Loudoun County

Article VII, Section 10, of the Constitution of Virginia requires local governments to obtain voter approval to issue bonds. Voters in Loudoun County, Virginia, will be asked to consider two bond referendums on this year’s ballot.

Bonds are debt. When they are sold, the issuing government receives an influx of cash from the purchasers. But, like a bank loan, that money must be repaid over time with interest.

Like any other loan, bonds should only be used when necessary. Most projects should be funded directly from the general fund (i.e., from the “money in the bank”). Only when a particular project is very important, but too large to fund directly, should we turn to using bonds for financing.

Public Safety Projects

Voters in Loudoun County, Virginia, will be asked in a referendum to authorize the county to issue up to $15,660,000 in general obligation bonds for public safety projects. These would be used to finance the design and construction of a replacement Round Hill Fire Station, and costs related to “other public safety facilities.”

Loudoun County has budgeted about eighty-two million dollars for Loudoun County Fire and Rescue (LCFR) for the 2018 fiscal year. The overwhelming majority of that funding comes from the county’s general fund. Funding for LCFR accounts for about five percent of the county’s annual budget.

We live in one of the fastest growing counties in the United States in terms of population, and LCFR has done a good job coping with this growth. Not only have they kept pace with a changing county, but they continually provide high quality service even as they are faced with a number of unique challenges . . . not least of which being the presence of one of the nation’s largest airports on our eastern border, a river on our northern border, suburban sprawl in the east, and rural agriculture in the west.

In a fast-growing county like ours, debt is necessary to pay for the expansion of our public safety infrastructure—new fire stations, new equipment, and so on. In this case, the county is asking for nearly sixteen million dollars to replace an existing station. Normally, I am inclined to treat replacement and improvement of existing stations as ongoing ‘regular maintenance’ that should be funded from the general fund. In this case, however, it is more like a new expansion. The existing Round Hill Fire Station is a ‘small town’ station in a place that is quickly turning into a sprawling suburb. It needs to be replaced with an appropriately modern facility.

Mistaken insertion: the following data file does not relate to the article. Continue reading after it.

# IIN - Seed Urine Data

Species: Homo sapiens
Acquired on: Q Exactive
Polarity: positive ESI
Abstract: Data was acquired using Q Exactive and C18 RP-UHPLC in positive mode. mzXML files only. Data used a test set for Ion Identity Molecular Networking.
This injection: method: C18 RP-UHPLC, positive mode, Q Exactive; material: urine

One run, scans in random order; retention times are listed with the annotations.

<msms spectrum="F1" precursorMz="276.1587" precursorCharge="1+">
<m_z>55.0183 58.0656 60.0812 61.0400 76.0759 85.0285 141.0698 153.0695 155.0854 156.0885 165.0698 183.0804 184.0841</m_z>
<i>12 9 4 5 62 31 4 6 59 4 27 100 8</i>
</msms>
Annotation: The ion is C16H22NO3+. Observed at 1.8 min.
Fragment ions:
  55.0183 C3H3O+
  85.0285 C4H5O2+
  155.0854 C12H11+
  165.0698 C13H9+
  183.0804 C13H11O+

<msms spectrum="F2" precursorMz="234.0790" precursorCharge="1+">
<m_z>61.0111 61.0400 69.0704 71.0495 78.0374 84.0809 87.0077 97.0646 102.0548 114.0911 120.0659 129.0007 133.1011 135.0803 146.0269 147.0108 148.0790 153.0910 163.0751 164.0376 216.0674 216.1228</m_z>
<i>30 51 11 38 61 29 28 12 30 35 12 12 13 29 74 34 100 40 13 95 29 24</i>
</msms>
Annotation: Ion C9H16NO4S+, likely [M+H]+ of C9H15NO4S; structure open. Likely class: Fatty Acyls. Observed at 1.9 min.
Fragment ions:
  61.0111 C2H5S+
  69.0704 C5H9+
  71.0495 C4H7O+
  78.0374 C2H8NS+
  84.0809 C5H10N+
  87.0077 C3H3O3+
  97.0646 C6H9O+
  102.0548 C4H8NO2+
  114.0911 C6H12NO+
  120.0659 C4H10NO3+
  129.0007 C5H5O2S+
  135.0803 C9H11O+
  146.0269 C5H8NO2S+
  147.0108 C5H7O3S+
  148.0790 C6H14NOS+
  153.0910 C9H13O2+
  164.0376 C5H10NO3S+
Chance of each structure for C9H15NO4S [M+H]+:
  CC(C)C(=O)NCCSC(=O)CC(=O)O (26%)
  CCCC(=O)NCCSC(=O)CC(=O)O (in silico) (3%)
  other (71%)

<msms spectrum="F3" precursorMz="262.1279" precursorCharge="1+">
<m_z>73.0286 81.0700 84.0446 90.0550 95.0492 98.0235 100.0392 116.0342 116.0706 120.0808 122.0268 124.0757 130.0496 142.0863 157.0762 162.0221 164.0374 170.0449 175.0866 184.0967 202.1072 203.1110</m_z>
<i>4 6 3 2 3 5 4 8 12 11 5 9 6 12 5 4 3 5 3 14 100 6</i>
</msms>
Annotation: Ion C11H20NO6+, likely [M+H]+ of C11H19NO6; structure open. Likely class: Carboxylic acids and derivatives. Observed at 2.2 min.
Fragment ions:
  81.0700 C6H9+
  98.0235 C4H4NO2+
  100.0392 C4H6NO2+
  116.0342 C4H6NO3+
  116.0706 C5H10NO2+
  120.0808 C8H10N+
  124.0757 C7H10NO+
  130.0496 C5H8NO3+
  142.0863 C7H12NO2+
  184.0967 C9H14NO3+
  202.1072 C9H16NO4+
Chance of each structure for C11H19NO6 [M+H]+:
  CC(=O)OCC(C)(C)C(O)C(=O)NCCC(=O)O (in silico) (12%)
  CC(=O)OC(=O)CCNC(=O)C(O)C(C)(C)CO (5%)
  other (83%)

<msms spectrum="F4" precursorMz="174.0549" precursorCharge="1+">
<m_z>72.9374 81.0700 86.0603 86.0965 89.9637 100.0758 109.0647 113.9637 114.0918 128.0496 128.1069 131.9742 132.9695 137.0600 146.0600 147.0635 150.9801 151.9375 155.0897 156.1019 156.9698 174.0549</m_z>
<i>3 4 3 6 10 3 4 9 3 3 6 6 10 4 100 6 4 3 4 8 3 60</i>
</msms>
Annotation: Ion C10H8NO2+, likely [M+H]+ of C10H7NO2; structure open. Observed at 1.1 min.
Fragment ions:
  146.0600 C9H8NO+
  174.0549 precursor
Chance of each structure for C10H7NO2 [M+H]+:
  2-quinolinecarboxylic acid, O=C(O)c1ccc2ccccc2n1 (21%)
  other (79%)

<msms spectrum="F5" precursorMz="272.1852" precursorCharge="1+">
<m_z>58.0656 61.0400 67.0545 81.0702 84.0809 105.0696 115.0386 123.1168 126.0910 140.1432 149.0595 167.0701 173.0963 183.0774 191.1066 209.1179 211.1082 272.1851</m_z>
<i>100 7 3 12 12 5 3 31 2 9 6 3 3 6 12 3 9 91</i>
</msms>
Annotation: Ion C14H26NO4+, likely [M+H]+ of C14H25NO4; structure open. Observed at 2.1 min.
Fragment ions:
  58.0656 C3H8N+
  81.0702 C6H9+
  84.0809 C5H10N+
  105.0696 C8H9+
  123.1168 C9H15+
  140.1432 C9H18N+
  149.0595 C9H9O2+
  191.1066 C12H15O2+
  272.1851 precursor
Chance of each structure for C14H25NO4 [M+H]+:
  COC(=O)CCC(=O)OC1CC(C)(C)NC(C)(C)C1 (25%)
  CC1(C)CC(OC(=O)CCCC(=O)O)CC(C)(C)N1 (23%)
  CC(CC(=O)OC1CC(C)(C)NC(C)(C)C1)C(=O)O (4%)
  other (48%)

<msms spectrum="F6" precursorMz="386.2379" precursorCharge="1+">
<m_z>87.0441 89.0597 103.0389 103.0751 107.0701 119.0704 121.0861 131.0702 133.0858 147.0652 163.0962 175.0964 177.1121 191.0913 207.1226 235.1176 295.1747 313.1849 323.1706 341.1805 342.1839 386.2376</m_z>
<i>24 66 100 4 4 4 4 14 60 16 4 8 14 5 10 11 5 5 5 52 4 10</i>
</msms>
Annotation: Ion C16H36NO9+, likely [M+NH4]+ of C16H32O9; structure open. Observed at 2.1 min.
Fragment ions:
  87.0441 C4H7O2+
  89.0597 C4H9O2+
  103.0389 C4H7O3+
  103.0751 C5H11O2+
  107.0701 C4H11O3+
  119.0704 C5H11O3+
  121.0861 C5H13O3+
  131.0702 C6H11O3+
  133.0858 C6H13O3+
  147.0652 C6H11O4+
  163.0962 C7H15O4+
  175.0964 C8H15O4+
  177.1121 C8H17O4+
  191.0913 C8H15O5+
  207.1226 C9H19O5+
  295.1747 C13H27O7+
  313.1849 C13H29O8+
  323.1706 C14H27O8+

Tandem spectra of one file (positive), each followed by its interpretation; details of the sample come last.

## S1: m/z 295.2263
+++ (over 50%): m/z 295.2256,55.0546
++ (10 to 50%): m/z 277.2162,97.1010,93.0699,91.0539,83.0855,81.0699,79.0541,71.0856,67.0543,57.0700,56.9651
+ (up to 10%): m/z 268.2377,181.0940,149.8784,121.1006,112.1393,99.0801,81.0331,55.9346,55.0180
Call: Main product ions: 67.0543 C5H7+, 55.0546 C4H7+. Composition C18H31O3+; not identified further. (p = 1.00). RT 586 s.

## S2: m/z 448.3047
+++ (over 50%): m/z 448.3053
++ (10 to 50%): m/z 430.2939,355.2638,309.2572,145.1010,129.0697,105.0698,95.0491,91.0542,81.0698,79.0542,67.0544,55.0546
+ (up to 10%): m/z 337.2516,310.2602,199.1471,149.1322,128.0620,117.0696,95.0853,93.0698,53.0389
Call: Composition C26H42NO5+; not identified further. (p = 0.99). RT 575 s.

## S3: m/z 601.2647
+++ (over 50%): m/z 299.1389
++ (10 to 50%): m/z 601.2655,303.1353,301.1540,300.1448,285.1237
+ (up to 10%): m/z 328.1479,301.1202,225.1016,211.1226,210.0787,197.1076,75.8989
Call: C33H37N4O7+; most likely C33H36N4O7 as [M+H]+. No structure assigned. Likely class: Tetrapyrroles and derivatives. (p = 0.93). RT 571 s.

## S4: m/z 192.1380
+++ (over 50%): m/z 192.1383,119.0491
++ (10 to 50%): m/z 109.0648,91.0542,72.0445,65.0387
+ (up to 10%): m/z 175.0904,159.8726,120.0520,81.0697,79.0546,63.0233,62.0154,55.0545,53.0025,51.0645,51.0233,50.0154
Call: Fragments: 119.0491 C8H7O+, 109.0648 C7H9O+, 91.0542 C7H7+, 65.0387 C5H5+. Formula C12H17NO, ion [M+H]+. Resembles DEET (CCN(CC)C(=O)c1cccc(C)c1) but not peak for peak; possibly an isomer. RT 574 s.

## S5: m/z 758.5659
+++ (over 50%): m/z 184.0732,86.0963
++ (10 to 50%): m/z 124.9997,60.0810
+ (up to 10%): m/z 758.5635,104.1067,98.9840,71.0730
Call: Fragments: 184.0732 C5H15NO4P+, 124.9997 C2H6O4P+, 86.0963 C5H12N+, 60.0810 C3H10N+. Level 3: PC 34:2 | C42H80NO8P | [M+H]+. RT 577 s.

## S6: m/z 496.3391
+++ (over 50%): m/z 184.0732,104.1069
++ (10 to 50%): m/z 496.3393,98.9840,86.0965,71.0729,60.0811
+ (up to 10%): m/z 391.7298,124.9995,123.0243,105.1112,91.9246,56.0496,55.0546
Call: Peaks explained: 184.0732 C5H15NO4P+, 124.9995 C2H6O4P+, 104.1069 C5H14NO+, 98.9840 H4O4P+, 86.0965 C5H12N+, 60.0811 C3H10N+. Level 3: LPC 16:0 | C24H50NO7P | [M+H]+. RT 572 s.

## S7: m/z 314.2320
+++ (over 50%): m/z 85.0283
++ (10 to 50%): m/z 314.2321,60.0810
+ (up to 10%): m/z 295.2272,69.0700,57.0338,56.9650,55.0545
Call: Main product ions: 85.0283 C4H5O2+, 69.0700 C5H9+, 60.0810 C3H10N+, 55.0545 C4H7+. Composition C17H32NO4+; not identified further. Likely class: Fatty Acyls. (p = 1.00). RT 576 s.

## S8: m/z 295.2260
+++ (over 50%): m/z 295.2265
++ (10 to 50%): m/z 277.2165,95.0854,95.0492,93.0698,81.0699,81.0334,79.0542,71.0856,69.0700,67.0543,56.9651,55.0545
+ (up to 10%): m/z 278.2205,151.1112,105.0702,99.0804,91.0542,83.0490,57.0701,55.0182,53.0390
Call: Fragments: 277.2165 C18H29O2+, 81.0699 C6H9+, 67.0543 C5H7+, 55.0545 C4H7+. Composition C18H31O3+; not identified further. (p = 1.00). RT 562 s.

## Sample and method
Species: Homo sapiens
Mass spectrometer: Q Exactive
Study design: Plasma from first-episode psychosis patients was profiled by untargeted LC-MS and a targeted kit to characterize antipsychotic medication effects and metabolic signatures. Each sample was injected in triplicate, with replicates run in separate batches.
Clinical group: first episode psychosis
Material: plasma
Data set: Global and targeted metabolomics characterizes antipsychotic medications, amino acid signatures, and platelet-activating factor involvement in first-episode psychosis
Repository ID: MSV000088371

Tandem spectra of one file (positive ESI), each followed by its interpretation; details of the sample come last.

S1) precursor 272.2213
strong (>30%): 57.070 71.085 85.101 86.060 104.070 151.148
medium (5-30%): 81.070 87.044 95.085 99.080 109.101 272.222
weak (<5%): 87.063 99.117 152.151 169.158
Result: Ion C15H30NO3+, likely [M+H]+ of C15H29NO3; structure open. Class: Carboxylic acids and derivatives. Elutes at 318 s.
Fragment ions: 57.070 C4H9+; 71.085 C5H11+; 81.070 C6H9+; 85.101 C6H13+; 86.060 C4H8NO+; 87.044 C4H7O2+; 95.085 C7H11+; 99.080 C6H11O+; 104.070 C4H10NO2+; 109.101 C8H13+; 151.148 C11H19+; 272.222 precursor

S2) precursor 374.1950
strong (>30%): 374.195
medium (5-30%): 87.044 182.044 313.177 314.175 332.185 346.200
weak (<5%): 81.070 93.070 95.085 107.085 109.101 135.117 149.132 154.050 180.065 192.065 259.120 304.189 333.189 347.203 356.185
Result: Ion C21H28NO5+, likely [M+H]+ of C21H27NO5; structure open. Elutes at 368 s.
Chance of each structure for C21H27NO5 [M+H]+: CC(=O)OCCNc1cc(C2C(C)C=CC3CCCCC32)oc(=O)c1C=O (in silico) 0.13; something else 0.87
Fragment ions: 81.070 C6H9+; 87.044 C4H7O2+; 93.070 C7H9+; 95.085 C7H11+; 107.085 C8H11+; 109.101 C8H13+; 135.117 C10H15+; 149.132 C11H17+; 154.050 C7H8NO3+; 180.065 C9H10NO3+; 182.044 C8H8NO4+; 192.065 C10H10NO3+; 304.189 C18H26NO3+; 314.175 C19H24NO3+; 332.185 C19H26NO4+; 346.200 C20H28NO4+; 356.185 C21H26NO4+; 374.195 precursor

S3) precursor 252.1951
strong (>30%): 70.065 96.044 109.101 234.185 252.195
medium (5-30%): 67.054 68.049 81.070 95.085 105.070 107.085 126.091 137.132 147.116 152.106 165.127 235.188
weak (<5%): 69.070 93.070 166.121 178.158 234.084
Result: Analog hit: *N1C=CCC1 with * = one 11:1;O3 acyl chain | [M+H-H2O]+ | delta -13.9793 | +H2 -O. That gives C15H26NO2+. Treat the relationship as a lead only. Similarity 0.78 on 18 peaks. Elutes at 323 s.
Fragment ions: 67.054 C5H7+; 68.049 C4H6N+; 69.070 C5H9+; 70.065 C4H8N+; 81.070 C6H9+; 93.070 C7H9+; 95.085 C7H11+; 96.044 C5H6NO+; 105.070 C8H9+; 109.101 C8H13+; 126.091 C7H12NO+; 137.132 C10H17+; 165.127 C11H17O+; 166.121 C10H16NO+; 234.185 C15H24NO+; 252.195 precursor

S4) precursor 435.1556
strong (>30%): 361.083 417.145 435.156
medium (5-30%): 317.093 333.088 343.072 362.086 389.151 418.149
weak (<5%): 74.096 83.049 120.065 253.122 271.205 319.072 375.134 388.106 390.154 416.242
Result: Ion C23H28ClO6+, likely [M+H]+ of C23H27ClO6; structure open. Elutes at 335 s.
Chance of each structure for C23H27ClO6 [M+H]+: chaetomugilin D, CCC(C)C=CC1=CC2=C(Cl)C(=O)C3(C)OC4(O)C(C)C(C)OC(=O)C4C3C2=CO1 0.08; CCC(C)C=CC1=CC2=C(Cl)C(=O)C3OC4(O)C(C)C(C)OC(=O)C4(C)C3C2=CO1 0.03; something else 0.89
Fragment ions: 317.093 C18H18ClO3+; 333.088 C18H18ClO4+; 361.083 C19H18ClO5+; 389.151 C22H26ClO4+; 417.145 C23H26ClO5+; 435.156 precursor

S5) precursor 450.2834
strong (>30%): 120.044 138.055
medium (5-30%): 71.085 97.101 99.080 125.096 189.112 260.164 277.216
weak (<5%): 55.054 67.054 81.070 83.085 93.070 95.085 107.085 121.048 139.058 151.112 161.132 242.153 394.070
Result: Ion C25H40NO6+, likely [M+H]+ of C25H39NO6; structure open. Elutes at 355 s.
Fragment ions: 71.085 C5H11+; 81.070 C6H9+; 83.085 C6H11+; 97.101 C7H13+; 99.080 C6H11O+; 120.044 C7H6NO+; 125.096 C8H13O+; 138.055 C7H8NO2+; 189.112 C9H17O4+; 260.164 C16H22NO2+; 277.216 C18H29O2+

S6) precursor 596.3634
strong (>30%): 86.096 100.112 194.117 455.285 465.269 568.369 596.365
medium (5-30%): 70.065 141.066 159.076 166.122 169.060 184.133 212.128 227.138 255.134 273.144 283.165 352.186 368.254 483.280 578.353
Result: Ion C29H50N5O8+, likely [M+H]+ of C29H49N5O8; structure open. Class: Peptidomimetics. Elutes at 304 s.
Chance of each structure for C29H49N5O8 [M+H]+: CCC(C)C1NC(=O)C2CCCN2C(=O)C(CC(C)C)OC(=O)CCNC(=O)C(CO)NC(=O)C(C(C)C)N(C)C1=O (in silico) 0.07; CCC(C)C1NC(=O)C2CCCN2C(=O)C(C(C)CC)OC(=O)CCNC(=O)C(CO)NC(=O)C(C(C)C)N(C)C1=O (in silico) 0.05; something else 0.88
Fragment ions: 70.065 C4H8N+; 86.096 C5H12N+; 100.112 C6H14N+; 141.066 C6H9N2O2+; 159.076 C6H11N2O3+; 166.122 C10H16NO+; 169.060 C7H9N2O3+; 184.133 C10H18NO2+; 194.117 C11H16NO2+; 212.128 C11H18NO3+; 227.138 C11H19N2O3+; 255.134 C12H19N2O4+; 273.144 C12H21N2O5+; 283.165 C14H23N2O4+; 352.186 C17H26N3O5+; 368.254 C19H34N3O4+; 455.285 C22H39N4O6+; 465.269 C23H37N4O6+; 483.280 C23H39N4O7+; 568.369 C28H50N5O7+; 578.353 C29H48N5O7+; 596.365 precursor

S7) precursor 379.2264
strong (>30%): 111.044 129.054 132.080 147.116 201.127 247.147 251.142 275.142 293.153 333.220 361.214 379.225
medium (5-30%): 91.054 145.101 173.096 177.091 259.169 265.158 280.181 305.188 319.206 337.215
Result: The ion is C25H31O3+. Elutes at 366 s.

I endorse a YES vote on the Public Safety Projects bond referendum.

School Projects

Voters in Loudoun County, Virginia, will be asked in a referendum to authorize the county to issue up to $81,761,000 in general obligation bonds for school projects. These would be used to finance design and construction of the C.S. Monroe Technology Center and Douglass School renovations, synthetic turf and track resurfacing at high schools, security improvements at sixty schools, school bus replacements and acquisitions, and “other public school facilities.”

Nearly seventy percent of Loudoun County’s annual budget goes to the schools. For the 2018 fiscal year, the county will be writing a check to Loudoun County Public Schools (LCPS) in the amount of $897,888,296. That is nearly nine-tenths of a billion dollars.

But the county isn’t the only source of school funding. LCPS receives another $346.2 million from the Commonwealth of Virginia, $26.9 million from the federal government, $230.3 million from “charges for services,” and lots more nickel-and-dime sources. All-told, across all budgets, LCPS plans to spend $1,552,671,496 in the 2018 fiscal year. Yes, that is more than $1.5 billion.

LCPS estimates that its 2018 enrollment will be 81,622 students, an increase of about four percent over the previous year . . . and yet their budget contains an inexplicable fifteen percent increase in spending. The “official” annual cost per-pupil is listed as $13,688, but, as in past years, this is an outright lie. School systems in the United States hide their actual per-pupil costs by calculating them against the annual operating budget. They “forget” to mention the separate budgets for capital improvement, debt service, school nutrition, asset preservation, vehicle maintenance, and more. If you divide the total LCPS budget by the projected number of students, you will get a much more accurate number . . . one that is nearly forty percent higher than advertised: $19,022 per student.

Like most of America’s schools, LCPS is not underfunded. The United States spends more per-year on each student than almost any other country in the world, and yet our schools consistently under-perform their lesser-funded peers. And despite their more-than-generous level of funding, LCPS wants us to put yet another $82 million on the county credit card. And next year they’ll be back again asking for yet another big, fat check. And then again the year after.

In the absence of a top-to-bottom education reform effort, as well as a critical accounting of where LCPS’s largess is going and why, it would be insane to give them even a cent more. I strongly endorse a NO vote on the School Projects bond referendum.